My post last week about that golf bag telephone really got me thinking about why these golf nicknacks are created in the first place. And then it occurred to me that these things are, technically speaking anyhow, a form of art.
A telephone in the shape of a golf bag is art you say?
My wife has a BFA (Bachelor of Fine Arts). She’s always said; “if the person who created it calls it art, then it’s art.” It doesn’t matter if it’s just a canvas splattered with paint shot out of a cannon at 500 paces – if the guy lighting the canon fuse calls it art, then we’re perfectly justified in hanging it on our wall.
So let’s get back to my golf bag telephone for a second. Pat from New York (who emailed me to win said phone last week) considers it art, even though I didn’t. He plans on displaying it in his house with pride. And for Pat, it’s not just static art, but it’s functional art too (after all, it’s a phone to boot). Pour yourself a glass of wine, pull up a chair and admire it, Pat!
But let’s face it, when we think about golf, we think about things like the tours, or courses, or clubs & balls. When we think about the golf industry, apparel and equipment retailers come to mind. But we forget that this multi-billion dollar industry includes a place for art too. And I’m not just talking about the golf bag telephone anymore.
Take a look at the images below:
That, my friends, is golf art. I spied those at a touristy-type store in the historic district of Albuquerque. Both are created using golf things (parts of a club, a ball, tees – even the crown on the bird’s head in the top photo is pieces of a soft spike)! It takes a certain breed to put those kinds of tchotchkes in your home, and I’m not among them. But you can’t deny, it’s art.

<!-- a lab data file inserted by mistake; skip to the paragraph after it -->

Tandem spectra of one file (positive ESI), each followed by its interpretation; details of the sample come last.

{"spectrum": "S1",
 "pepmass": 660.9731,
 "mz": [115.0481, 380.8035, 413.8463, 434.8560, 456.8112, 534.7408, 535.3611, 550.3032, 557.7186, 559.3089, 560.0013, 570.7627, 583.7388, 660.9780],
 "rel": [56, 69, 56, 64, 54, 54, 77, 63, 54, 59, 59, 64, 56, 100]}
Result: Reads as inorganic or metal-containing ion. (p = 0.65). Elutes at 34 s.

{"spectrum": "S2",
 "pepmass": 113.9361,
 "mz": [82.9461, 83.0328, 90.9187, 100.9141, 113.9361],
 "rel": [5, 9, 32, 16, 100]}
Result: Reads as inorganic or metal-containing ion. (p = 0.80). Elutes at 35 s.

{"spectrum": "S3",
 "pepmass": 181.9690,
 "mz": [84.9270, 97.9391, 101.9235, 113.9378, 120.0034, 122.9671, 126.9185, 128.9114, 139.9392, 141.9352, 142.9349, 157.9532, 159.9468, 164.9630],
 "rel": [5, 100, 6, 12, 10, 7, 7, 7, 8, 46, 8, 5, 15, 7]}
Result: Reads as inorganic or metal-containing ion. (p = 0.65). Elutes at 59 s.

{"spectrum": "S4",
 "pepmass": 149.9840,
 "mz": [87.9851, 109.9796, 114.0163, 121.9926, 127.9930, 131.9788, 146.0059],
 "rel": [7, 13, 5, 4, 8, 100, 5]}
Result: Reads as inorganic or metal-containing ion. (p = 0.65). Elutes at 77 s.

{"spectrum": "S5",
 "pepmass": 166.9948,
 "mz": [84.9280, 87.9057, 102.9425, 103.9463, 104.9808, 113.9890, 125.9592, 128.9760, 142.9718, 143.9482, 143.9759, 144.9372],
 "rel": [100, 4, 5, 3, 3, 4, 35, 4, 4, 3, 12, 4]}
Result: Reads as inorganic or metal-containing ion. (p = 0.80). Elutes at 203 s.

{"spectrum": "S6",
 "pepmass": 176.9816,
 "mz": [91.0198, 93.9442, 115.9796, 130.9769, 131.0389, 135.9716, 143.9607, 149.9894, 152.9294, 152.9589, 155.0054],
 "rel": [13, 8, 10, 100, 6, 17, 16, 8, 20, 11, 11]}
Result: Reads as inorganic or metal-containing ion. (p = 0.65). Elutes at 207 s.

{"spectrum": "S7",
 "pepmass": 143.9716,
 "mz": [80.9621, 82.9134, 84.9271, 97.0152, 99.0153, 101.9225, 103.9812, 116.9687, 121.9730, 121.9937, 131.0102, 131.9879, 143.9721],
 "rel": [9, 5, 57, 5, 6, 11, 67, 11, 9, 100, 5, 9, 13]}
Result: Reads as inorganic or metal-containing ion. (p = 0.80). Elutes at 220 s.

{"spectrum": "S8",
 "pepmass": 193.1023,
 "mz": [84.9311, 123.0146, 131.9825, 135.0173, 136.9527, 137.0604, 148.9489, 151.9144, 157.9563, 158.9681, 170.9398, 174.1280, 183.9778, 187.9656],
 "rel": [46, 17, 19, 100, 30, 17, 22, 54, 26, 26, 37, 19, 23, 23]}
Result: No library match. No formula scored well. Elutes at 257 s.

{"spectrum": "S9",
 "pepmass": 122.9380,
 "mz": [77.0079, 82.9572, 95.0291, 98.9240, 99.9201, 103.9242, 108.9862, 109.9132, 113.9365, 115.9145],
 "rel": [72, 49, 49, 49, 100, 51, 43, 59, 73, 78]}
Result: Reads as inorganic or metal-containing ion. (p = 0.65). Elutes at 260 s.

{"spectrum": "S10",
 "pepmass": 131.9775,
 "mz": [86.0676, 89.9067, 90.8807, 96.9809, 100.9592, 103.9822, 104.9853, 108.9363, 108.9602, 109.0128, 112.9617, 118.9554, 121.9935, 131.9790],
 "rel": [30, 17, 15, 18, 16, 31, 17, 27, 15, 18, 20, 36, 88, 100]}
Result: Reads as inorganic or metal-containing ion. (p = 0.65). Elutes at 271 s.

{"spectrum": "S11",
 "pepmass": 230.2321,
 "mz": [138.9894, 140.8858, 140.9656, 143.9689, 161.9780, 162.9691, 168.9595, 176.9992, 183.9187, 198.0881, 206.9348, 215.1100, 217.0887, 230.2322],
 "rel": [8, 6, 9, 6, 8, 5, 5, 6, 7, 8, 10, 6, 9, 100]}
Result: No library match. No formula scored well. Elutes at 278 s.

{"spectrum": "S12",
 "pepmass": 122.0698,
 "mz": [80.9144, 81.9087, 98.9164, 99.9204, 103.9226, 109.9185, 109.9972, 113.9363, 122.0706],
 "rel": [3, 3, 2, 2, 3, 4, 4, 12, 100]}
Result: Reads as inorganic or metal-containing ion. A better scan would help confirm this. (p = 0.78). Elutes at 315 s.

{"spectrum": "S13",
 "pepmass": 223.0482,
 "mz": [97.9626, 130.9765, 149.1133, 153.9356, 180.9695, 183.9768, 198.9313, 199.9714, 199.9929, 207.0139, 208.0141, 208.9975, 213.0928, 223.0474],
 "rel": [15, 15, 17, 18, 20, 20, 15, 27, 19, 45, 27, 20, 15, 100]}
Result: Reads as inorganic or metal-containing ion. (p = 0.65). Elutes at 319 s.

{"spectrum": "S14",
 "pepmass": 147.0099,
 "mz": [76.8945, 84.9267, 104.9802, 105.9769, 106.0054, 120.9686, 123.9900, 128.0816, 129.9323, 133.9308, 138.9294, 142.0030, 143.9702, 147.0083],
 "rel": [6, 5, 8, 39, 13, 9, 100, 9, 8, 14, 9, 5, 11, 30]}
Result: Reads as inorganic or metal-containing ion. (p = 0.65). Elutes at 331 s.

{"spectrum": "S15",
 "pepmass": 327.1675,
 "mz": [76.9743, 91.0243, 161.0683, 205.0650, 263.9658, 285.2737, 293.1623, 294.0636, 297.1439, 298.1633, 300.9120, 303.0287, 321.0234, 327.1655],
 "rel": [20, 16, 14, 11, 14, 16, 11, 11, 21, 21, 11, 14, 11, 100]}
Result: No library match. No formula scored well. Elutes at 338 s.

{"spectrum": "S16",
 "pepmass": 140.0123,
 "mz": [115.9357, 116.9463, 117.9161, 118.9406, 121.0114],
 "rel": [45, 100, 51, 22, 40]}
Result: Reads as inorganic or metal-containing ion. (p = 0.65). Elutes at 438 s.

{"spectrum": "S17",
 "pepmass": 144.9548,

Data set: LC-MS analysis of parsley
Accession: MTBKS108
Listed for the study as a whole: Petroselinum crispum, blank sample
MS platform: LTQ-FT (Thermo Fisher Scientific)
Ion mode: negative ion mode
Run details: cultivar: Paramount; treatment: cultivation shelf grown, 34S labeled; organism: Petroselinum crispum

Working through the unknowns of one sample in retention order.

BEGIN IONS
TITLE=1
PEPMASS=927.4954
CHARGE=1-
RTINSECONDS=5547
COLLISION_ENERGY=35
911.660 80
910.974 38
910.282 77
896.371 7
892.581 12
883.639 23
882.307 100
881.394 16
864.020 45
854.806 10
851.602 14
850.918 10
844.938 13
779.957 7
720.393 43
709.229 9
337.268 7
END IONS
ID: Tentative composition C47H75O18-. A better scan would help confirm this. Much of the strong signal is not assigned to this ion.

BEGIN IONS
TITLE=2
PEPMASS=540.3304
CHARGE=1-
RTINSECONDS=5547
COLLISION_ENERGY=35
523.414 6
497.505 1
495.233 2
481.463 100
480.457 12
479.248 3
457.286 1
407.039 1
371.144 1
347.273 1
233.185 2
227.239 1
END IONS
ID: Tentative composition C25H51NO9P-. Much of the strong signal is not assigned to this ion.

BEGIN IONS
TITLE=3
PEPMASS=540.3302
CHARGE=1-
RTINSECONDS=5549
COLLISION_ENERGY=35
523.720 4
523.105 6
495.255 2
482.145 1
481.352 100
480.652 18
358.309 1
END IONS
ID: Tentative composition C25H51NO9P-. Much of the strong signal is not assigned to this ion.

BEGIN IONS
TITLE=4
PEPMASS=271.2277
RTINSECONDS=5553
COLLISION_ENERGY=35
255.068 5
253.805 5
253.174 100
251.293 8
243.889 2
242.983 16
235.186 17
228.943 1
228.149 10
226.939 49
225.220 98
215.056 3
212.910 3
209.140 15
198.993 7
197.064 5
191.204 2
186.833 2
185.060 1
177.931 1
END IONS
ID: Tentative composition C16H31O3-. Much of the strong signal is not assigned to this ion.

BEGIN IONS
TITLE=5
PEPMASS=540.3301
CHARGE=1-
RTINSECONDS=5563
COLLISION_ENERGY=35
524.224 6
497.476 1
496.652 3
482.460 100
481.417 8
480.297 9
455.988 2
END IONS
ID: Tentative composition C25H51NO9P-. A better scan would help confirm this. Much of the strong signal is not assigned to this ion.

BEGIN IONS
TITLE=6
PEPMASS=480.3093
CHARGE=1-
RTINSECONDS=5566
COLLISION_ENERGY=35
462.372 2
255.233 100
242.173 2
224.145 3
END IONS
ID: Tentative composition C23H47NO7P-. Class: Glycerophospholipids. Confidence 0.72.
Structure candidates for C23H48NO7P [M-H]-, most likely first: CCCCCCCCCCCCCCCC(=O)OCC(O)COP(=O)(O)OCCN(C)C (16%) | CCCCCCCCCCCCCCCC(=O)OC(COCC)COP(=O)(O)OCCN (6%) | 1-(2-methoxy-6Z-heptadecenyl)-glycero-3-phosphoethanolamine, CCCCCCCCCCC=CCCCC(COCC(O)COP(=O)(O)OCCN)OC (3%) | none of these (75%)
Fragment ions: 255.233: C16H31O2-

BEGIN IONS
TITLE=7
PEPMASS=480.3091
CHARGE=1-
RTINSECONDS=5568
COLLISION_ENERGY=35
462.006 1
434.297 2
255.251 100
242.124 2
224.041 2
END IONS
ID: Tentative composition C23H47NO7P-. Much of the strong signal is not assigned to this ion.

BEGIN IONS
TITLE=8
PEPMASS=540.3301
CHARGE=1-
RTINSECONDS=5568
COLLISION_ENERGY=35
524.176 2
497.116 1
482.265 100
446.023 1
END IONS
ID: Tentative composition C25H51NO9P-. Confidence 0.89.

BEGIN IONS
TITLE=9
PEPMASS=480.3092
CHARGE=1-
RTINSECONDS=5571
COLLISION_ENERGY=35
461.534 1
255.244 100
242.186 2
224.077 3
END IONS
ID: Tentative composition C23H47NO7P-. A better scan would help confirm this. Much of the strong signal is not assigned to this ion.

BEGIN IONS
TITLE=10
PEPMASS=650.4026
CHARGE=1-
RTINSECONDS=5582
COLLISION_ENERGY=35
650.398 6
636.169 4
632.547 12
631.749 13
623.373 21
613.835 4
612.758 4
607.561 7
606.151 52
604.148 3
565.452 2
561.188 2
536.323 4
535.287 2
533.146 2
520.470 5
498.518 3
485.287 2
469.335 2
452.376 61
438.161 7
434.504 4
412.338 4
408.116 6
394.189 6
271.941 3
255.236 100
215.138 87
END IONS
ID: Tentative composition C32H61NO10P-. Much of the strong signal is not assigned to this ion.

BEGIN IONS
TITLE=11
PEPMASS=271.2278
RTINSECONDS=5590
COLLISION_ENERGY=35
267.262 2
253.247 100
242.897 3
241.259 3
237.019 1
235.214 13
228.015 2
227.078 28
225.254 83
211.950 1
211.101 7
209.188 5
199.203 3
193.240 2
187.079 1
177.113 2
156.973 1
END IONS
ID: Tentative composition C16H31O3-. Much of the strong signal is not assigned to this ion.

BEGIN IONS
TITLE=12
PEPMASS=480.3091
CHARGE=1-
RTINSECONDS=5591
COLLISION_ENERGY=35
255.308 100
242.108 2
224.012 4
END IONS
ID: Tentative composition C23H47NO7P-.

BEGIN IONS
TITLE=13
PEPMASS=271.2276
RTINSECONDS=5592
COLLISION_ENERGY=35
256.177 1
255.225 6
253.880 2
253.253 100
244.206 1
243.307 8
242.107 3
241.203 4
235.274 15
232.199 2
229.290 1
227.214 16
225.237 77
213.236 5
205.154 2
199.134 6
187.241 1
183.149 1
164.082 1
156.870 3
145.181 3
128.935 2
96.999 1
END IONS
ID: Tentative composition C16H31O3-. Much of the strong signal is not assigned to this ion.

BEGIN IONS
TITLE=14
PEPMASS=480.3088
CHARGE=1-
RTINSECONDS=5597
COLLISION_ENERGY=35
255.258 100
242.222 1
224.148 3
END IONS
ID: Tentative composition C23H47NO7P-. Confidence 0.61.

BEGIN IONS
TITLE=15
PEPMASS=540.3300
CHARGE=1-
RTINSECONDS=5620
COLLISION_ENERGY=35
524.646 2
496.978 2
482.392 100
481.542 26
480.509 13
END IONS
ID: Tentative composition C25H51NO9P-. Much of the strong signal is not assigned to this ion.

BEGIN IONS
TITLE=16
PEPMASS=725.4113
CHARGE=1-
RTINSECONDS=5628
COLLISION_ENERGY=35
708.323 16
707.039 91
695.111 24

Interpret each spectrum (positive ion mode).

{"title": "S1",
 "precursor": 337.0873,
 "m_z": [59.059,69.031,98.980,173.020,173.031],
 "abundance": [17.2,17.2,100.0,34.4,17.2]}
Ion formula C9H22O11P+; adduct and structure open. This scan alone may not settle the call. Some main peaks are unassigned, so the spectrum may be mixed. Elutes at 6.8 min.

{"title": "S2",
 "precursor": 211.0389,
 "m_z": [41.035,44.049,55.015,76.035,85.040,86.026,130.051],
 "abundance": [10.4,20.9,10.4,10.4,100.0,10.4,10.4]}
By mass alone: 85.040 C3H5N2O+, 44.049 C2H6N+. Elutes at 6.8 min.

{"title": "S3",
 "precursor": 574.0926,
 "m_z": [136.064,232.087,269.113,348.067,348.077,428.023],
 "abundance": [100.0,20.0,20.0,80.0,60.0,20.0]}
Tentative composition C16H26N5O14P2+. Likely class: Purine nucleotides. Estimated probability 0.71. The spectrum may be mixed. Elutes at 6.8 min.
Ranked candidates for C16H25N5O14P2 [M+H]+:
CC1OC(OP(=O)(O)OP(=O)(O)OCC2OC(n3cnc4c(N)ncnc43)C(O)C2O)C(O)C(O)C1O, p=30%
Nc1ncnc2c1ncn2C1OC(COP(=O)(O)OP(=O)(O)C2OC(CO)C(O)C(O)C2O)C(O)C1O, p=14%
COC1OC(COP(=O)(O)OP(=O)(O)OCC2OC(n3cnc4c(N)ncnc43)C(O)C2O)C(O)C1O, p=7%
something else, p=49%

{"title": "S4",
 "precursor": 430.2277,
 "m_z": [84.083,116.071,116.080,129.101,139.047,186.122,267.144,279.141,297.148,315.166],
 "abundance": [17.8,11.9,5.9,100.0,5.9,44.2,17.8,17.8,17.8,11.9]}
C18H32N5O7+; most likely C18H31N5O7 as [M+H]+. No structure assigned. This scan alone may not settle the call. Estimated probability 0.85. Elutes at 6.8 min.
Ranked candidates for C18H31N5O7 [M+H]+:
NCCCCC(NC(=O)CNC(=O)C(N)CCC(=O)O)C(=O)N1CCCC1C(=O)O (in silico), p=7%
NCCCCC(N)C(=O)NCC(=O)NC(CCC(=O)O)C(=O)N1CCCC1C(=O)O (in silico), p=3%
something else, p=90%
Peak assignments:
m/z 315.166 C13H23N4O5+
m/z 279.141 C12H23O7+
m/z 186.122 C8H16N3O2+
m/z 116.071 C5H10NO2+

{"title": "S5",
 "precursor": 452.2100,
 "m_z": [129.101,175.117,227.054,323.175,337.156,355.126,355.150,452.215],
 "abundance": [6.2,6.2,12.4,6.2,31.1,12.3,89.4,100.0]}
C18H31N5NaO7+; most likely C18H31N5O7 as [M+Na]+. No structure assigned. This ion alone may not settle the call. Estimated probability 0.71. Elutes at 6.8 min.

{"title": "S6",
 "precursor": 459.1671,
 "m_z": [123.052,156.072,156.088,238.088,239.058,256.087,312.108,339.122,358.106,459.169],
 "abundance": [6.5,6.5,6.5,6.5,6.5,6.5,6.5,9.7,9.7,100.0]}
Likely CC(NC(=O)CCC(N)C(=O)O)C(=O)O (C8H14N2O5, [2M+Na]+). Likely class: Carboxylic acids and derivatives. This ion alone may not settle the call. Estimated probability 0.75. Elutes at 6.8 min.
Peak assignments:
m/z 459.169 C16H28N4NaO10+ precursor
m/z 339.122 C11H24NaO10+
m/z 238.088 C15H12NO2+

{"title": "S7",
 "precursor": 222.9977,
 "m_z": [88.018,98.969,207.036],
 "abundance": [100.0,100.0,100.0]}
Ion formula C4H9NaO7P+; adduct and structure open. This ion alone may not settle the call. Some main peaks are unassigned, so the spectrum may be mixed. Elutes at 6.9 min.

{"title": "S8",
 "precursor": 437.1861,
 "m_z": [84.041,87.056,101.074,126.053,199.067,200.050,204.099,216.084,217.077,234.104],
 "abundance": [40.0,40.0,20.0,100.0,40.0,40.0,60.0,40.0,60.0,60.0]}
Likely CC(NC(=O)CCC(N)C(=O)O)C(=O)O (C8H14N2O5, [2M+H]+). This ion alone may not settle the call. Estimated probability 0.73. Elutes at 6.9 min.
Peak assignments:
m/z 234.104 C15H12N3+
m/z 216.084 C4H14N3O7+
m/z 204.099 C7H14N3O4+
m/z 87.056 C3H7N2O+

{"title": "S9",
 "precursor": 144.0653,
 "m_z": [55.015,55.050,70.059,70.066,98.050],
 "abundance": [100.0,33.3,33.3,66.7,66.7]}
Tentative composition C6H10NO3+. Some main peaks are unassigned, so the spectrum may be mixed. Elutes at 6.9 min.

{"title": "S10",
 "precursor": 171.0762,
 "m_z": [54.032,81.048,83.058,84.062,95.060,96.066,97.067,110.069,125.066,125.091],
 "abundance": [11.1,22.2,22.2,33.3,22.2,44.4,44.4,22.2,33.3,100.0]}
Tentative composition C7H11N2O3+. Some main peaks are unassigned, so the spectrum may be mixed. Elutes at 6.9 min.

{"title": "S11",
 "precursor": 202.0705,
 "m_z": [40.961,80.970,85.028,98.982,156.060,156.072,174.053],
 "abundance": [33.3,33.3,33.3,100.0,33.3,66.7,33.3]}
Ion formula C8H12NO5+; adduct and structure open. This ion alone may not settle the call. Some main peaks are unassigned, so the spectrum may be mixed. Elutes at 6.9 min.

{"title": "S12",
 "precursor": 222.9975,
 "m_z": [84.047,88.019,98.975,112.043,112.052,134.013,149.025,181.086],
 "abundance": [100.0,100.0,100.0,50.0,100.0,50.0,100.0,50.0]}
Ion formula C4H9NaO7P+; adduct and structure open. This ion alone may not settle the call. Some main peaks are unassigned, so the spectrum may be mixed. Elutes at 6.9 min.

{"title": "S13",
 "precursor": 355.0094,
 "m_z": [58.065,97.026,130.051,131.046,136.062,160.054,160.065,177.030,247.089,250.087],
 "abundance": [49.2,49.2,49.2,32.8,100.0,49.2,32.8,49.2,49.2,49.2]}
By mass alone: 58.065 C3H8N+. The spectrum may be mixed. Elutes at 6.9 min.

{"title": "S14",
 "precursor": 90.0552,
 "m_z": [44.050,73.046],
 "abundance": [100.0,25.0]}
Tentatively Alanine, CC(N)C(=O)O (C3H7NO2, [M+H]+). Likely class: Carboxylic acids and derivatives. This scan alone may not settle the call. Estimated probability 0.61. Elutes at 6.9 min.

Of course, art also includes paintings and there is no shortage of golf paintings out there – observe the two distinctly different ones below:
My eye was drawn to painting on top, while my wife (the artist) chose the one on the bottom as being attractive.
And what about the subject in the aforementioned paintings – the courses. Are they not art in and of themselves? Walking down a quiet fairway on a perfect day – as far as I’m concerned, when you’re on the golf course, you’re surrounded in amazing art. The way the green distinguishes itself from the fairway and rough; the gorgeous vista from the tee; a ball that softly landed a foot from the cup – to me, this is all art – and I’m sure the course designer considered it as much. Heck, one could argue that the new forged wedge in my bag is a work of art! (OK, maybe I’m getting a little carried away).
But let’s try to answer my original question: What is golf art? Perhaps an appropriate way to answer that would be to rearrange the question into a statement…
Golf is art.